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Hi, we lead a statewide disability caucus and have monthly meetings. We have many members and great meetings but we are having trouble creating ways for volunteers to be engaged and a part of our organization - things seem to fizzle out after meetings because we break down around the implementation part. We are a volunteer caucus and our board is made of elected and appointed people, many are there in title only so only a few of us are doing everything - we want to help folks have opportunities to be involved but need help figuring out how to do that - our emails are only opened by 10% or less folks. We are kicking off a campaign right now for representation and seats at the table. Any advice you can share would be GREATLY appreciated, thank you so much!

Hi Joey, 
Thank you for your question.  The situation you describe is not uncommon in community coalition work. In fact one of the key competencies we've identified for doing community work is "increasing participation and membership." 
In my experience, co-hosting an event has been one way to get a group of individuals functioning as a team. By its nature of being time delineated, a public event provides deadlines that can create a sense of urgency for group members.  A variety of different types of tasks are needed to pull off a public event, which means that people can choose to help out doing things that appeal to them (e.g., some might like to do public relations and promotions, while other may like to organize give-aways/swag, secure talent, or keep schedules).  The downside of focusing on a particular event is that your group can become too activities-based, as opposed to outcomes-driven.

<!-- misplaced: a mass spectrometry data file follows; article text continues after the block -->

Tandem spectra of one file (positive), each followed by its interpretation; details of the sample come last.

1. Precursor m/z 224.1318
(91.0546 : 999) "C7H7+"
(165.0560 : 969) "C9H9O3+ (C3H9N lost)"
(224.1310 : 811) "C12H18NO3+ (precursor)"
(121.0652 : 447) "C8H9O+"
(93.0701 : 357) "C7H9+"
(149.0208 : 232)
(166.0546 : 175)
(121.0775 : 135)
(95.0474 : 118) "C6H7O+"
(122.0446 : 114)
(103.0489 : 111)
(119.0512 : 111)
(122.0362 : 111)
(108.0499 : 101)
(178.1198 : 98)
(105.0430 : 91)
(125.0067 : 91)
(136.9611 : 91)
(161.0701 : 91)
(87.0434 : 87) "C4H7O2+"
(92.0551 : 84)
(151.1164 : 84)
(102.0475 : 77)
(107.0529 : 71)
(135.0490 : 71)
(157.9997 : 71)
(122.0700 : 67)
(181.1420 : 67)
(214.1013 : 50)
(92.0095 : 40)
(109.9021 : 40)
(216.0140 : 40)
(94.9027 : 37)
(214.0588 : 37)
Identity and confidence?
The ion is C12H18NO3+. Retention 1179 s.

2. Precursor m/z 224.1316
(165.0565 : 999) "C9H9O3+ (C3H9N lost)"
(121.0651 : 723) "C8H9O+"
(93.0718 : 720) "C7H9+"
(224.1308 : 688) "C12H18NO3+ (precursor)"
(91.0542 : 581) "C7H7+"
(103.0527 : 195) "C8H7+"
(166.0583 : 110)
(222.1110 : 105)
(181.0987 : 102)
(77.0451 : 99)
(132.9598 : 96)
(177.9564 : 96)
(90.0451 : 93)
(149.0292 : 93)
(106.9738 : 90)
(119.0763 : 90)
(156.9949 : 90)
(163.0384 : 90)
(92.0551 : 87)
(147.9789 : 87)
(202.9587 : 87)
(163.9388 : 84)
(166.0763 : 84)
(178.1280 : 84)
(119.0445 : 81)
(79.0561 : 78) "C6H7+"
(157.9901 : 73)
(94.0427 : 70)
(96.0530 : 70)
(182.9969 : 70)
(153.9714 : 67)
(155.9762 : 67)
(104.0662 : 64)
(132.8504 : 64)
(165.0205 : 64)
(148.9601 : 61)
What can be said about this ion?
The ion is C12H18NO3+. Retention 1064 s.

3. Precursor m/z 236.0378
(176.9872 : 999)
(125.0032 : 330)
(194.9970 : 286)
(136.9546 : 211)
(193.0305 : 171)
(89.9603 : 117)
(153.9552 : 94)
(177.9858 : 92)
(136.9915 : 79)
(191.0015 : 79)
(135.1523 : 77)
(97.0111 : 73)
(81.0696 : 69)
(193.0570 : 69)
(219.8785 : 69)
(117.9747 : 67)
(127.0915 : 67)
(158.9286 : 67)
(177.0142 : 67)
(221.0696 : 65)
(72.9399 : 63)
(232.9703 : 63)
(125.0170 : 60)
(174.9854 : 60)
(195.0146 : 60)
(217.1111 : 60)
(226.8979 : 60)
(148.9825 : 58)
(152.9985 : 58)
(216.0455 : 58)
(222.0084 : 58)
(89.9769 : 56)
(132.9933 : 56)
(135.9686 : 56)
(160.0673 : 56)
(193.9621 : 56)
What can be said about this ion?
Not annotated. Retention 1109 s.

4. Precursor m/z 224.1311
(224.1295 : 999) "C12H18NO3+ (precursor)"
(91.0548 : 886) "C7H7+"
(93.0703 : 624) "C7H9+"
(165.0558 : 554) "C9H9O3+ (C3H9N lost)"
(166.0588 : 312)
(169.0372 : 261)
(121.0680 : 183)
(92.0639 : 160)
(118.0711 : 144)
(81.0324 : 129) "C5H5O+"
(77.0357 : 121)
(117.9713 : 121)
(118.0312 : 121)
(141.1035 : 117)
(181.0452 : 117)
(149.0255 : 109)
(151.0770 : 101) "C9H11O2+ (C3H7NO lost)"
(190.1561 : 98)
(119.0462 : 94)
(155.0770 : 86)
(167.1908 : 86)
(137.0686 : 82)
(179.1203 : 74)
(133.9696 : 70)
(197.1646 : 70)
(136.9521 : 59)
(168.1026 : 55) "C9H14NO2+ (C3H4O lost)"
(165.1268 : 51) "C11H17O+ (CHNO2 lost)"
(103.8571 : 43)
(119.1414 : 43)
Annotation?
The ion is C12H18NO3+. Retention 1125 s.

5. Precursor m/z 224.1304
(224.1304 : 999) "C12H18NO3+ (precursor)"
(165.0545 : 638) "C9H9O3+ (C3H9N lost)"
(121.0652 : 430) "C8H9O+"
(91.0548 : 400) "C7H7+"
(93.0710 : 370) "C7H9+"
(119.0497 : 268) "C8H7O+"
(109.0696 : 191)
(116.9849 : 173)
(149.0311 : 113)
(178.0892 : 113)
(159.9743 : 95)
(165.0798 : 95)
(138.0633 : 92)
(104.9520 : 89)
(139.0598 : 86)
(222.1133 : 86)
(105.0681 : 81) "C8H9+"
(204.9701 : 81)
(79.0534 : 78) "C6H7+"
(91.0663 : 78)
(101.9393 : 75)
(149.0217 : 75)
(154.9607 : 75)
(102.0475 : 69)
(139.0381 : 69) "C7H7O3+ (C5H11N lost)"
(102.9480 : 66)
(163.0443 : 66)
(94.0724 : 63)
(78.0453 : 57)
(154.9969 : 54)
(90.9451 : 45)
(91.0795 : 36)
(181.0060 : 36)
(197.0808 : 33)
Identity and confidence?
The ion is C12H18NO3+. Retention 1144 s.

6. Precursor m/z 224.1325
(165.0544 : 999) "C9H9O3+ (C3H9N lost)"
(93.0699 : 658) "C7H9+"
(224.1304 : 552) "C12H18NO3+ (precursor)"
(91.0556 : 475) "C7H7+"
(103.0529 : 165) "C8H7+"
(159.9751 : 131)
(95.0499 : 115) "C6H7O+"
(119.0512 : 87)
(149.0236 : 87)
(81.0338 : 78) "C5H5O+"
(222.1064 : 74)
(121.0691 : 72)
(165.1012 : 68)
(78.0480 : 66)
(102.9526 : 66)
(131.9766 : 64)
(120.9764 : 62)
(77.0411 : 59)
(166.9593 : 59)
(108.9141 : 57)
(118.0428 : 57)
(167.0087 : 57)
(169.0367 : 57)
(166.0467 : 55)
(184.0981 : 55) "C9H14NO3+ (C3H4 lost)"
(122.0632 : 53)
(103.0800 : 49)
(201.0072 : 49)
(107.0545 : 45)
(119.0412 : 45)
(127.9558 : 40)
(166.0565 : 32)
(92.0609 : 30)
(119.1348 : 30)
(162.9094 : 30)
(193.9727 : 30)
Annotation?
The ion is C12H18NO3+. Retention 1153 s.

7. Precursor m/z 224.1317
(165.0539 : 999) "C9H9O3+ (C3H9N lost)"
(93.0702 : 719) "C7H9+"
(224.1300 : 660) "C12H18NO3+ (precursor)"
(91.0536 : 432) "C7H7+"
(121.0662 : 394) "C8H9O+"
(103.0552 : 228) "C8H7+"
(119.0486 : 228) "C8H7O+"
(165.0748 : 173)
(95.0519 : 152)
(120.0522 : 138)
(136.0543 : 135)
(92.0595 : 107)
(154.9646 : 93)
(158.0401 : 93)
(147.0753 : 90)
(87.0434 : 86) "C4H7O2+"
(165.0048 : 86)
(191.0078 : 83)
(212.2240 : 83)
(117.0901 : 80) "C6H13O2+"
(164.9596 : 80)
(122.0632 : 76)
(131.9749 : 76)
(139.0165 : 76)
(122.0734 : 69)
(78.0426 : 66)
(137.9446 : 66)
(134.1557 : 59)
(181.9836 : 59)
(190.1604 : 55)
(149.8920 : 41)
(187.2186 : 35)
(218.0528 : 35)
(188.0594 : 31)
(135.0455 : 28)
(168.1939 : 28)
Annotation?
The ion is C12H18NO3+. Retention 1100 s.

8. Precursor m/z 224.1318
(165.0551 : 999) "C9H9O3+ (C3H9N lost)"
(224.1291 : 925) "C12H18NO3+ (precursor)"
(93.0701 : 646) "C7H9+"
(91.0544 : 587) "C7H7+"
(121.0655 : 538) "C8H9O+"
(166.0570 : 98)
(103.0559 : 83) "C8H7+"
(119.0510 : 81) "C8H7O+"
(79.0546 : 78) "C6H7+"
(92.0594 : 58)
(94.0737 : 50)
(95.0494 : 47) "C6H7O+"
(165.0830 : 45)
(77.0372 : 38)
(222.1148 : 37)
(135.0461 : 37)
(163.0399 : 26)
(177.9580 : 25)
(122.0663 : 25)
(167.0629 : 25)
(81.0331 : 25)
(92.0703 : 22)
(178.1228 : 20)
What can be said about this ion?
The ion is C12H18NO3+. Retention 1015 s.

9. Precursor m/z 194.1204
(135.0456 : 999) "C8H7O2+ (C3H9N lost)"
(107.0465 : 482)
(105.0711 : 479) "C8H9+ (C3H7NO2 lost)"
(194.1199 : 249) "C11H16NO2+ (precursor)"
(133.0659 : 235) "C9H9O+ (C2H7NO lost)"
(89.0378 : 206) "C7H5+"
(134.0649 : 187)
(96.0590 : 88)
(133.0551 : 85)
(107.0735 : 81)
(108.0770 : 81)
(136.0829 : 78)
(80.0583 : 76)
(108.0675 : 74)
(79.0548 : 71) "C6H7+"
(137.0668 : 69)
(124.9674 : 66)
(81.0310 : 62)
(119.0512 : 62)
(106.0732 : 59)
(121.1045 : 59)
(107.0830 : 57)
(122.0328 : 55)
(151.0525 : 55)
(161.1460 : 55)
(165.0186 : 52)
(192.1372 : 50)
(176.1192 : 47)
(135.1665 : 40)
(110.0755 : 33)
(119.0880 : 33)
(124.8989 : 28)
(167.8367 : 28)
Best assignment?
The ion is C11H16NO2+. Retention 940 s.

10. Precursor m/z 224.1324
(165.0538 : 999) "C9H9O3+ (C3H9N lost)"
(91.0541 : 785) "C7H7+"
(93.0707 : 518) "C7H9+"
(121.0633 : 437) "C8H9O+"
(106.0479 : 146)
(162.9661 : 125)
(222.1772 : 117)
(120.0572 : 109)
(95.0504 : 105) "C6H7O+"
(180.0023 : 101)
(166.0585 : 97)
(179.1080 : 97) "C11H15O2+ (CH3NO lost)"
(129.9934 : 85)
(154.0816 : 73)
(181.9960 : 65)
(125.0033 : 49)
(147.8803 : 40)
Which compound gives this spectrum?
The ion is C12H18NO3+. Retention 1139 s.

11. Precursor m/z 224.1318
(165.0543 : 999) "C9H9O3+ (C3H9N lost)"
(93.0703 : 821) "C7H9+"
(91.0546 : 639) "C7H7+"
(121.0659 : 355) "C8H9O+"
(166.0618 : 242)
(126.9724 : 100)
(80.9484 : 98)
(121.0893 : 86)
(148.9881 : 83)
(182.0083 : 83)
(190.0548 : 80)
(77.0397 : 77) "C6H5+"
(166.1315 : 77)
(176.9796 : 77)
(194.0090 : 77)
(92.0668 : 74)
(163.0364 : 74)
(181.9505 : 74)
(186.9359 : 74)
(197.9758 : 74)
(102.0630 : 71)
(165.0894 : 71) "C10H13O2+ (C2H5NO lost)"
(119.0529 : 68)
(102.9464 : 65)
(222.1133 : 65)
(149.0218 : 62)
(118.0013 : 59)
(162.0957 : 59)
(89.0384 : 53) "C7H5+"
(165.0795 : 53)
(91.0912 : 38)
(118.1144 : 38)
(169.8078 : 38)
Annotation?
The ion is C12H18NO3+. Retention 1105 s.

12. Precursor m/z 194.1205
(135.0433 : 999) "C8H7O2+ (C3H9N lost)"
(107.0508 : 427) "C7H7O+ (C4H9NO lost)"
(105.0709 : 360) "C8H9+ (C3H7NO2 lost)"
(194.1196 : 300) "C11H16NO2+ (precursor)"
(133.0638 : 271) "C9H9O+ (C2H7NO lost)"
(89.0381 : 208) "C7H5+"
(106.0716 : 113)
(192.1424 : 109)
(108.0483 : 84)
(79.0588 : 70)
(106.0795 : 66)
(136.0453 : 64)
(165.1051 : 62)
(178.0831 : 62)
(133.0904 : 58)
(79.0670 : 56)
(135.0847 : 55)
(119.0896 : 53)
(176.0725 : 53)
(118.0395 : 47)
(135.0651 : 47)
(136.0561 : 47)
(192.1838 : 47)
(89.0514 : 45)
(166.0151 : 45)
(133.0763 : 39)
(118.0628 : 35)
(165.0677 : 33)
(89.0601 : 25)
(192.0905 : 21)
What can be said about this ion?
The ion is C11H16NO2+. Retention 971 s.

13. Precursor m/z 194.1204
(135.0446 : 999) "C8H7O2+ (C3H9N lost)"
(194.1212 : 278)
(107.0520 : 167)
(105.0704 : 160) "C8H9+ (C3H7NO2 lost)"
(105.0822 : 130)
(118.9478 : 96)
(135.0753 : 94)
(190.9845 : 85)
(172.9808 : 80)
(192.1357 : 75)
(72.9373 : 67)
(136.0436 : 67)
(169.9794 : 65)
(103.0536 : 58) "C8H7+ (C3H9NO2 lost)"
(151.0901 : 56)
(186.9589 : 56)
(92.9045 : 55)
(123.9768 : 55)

Another thought for activating participation, if you haven’t already done this, is to divide people into different subcommittees and/or provide them roles based on their substantive interests or skillsets.  Even more granular than roles are designated responsibilities at every meeting.  At one point I co-wrote a manual that included a set of instructions for power sharing within groups, which were based on the idea of making sure that every meeting was co-facilitated by all group members.  These “responsibility logs” can be found on pages 162-175 of this document:   
You might also consider collecting some information from your people on the barriers they face in becoming more involved in the organization's implementation.
There are some resources related to involving volunteers on the CTB. 

Finally, a colleague in the field of Community Psychology once pointed me in the direction of Michael Jacoby Brown’s book entitled Building Powerful Organizations, which can be downloaded for free here:
Ultimately, I have no great answers for you, except to say you are not alone in this struggle.
Keep the faith, 
Sharon M. Wasco, PhD
Ask An Advisor, September 2021

Question Date: Thu, 08/26/2021